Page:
Alan Smith

Why didn’t Leeds win any­thing? Was Sven wrong not to take him to the World Cup in 2002? What did he make of Keano’s MUTV rant? And is he still a BMX ban­dit?

Australian Four Four Two - - JUNE 2015 - In­ter­view Andy Mit­ten Por­trait Jill Jen­nings

The Smiths play on a loop in the kitchen of Alan Smith’s new house, over­look­ing the rolling hills at the south­ern fringes of Der­byshire’s beau­ti­ful Peak Dis­trict. “The Smiths are class,” says Smith, a charm­ing man as he puts a brew on while singing along. The Notts County player-coach shows us around the home that he will share with his wife-to-be. BMX, Mo­tocross and Moto GP me­mora­bilia adorn one room. “She’s told me to put it all in here,” he laughs. One hero is cham­pion Span­ish mo­tor­cy­clist Jorge Lorenzo, “who risks his life and rides like it’s an art”, and Smith has a flag that af­firms his loy­alty to a man he’d love to meet. “I’m not re­ally one for in­ter­views,” he says in a dis­tinc­tive Leeds ac­cent. Ninety min­utes and an­other cup of tea later, he’s still talk­ing, re­count­ing a ca­reer that has taken in Leeds, Manch­ester United, New­cas­tle, MK Dons and now the world’s old­est club (oh, and 19 caps for Eng­land as well). But first... Do you still BMX? I’m sure I read that you won tro­phies as a kid. How close did you come to drop­ping foot­ball be­cause of it? Can you still do it? Just like rid­ing a bike, right? Joe H Har­man, via Twit­ter It was the other way around – I started off rid­ing BMX as a young kid, a long time be­fore I played foot­ball. I was into BMX be­cause my dad used to race mo­tocross; my fam­ily was into bikes. I watched mo­tocross videos ev­ery day and watched Ju­nior Kick Start re­li­giously. I re­mem­ber films like BMX Ban­dits. As for tro­phies, I won the Bri­tish cham­pi­onship at eight. I had a few dif­fer­ent bikes – my dad bought them, to my mum’s dis­may. I’d race from In­ver­ness to Slough. Dad was a heavy goods driver who would come home on a Fri­day, pack up the camper van and we’d be off for the week­end, driv­ing through the night. My par­ents put a huge ef­fort into my brother and me rac­ing. Most mates wanted to be a foot­baller – I wanted to race bikes. I think I’d strug­gle to get on one to­day. You at­tended the now de­funct FA School of Ex­cel­lence at Lille­shall when you were 14, fea­tur­ing in an ITV doc­u­men­tary. Is it true you were so un­happy that you walked out af­ter a few months? Kieran Kennedy, via Face­book It is true. I was a very young 14-year-old com­ing from a close-knit fam­ily. I was at Leeds by that stage, but Lille­shall was a com­pletely dif­fer­ent en­vi­ron­ment. I was homesick in the board­ing-school en­vi­ron­ment and wanted to get back with my mum, dad and brother. It was a very hard de­ci­sion to leave the na­tional school, but I think my style of foot­ball suited Leeds bet­ter than how I was be­ing coached to play at the na­tional school.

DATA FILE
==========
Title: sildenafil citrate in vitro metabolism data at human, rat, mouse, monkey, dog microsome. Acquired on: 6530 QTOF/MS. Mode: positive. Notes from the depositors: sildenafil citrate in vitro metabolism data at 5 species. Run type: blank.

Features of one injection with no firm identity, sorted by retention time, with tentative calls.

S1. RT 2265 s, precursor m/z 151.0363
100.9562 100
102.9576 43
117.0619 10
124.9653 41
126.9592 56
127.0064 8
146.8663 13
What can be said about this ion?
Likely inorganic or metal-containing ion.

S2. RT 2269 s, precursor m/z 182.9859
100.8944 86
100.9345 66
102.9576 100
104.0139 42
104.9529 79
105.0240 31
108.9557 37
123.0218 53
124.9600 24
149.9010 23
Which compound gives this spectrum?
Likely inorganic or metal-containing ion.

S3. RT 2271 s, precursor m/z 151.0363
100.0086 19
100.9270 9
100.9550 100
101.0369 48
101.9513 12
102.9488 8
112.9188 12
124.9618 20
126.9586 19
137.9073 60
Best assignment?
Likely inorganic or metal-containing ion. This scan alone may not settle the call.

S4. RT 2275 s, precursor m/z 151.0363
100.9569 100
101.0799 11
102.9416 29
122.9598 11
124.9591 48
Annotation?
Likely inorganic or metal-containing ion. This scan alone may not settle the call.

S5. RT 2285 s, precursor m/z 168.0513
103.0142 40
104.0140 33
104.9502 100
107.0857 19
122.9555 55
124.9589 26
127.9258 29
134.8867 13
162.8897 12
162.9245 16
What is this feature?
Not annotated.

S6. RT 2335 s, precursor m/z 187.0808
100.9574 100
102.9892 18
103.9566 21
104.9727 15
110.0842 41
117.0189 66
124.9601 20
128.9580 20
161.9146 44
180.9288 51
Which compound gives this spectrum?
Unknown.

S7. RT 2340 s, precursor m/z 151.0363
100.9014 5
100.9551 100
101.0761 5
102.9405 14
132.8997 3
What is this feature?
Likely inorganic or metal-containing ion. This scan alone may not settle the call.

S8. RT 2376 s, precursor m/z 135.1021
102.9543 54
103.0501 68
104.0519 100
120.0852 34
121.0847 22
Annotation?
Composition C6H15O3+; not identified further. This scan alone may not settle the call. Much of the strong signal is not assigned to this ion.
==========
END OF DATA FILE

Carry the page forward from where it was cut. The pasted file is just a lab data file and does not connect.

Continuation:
How did you feel when you scored with your very first touch in the pro­fes­sional game, a rasp­ing drive past David James at An­field?

Robert Barry, Wok­ing­ham It felt im­por­tant, but ev­ery goal meant the same to me, from the youth team to the first team. The dif­fer­ence was that scor­ing in the first team meant so much more to ev­ery­one else. That goal changed my life. I was meant to be in Is­rael with Eng­land’s U18s but it was can­celled be­cause of the po­lit­i­cal sit­u­a­tion. I went back to Leeds, some­one was in­jured and I was asked to train with the first team. I was picked in the squad and

thought I was go­ing as an ex­tra body. We were get­ting beat, but I got brought on and bang – I scored. I wanted more of that. We played Charl­ton a week later and I came on and scored again. We had such a good en­vi­ron­ment at Leeds, and Ed­die Gray was a mas­sive in­flu­ence on me. He’d been man­ag­ing the youth team with Paul Hart and I never wanted to let them down be­cause they’d shown so much be­lief in me. You were part of a very youth­ful Leeds side, play­ing along­side Jonathan Woodgate, Lee Bowyer, Harry Kewell and Stephen McPhail. Who was the stand­out tal­ent? Do­minic Mel­lor, via email I was the youngest and they looked af­ter me. They all had tal­ent and a hunger to suc­ceed, which was vi­tal. McPhail’s foot­balling abil­ity was in­cred­i­ble, Kewell and Jonathan went on to do great things in foot­ball, and Bowyer did too. Stephen had a few health prob­lems, which stopped him along the way, but I re­mem­ber them all be­ing great lads.

What were your high­lights of Leeds’ Cham­pi­ons League run in 2000/01?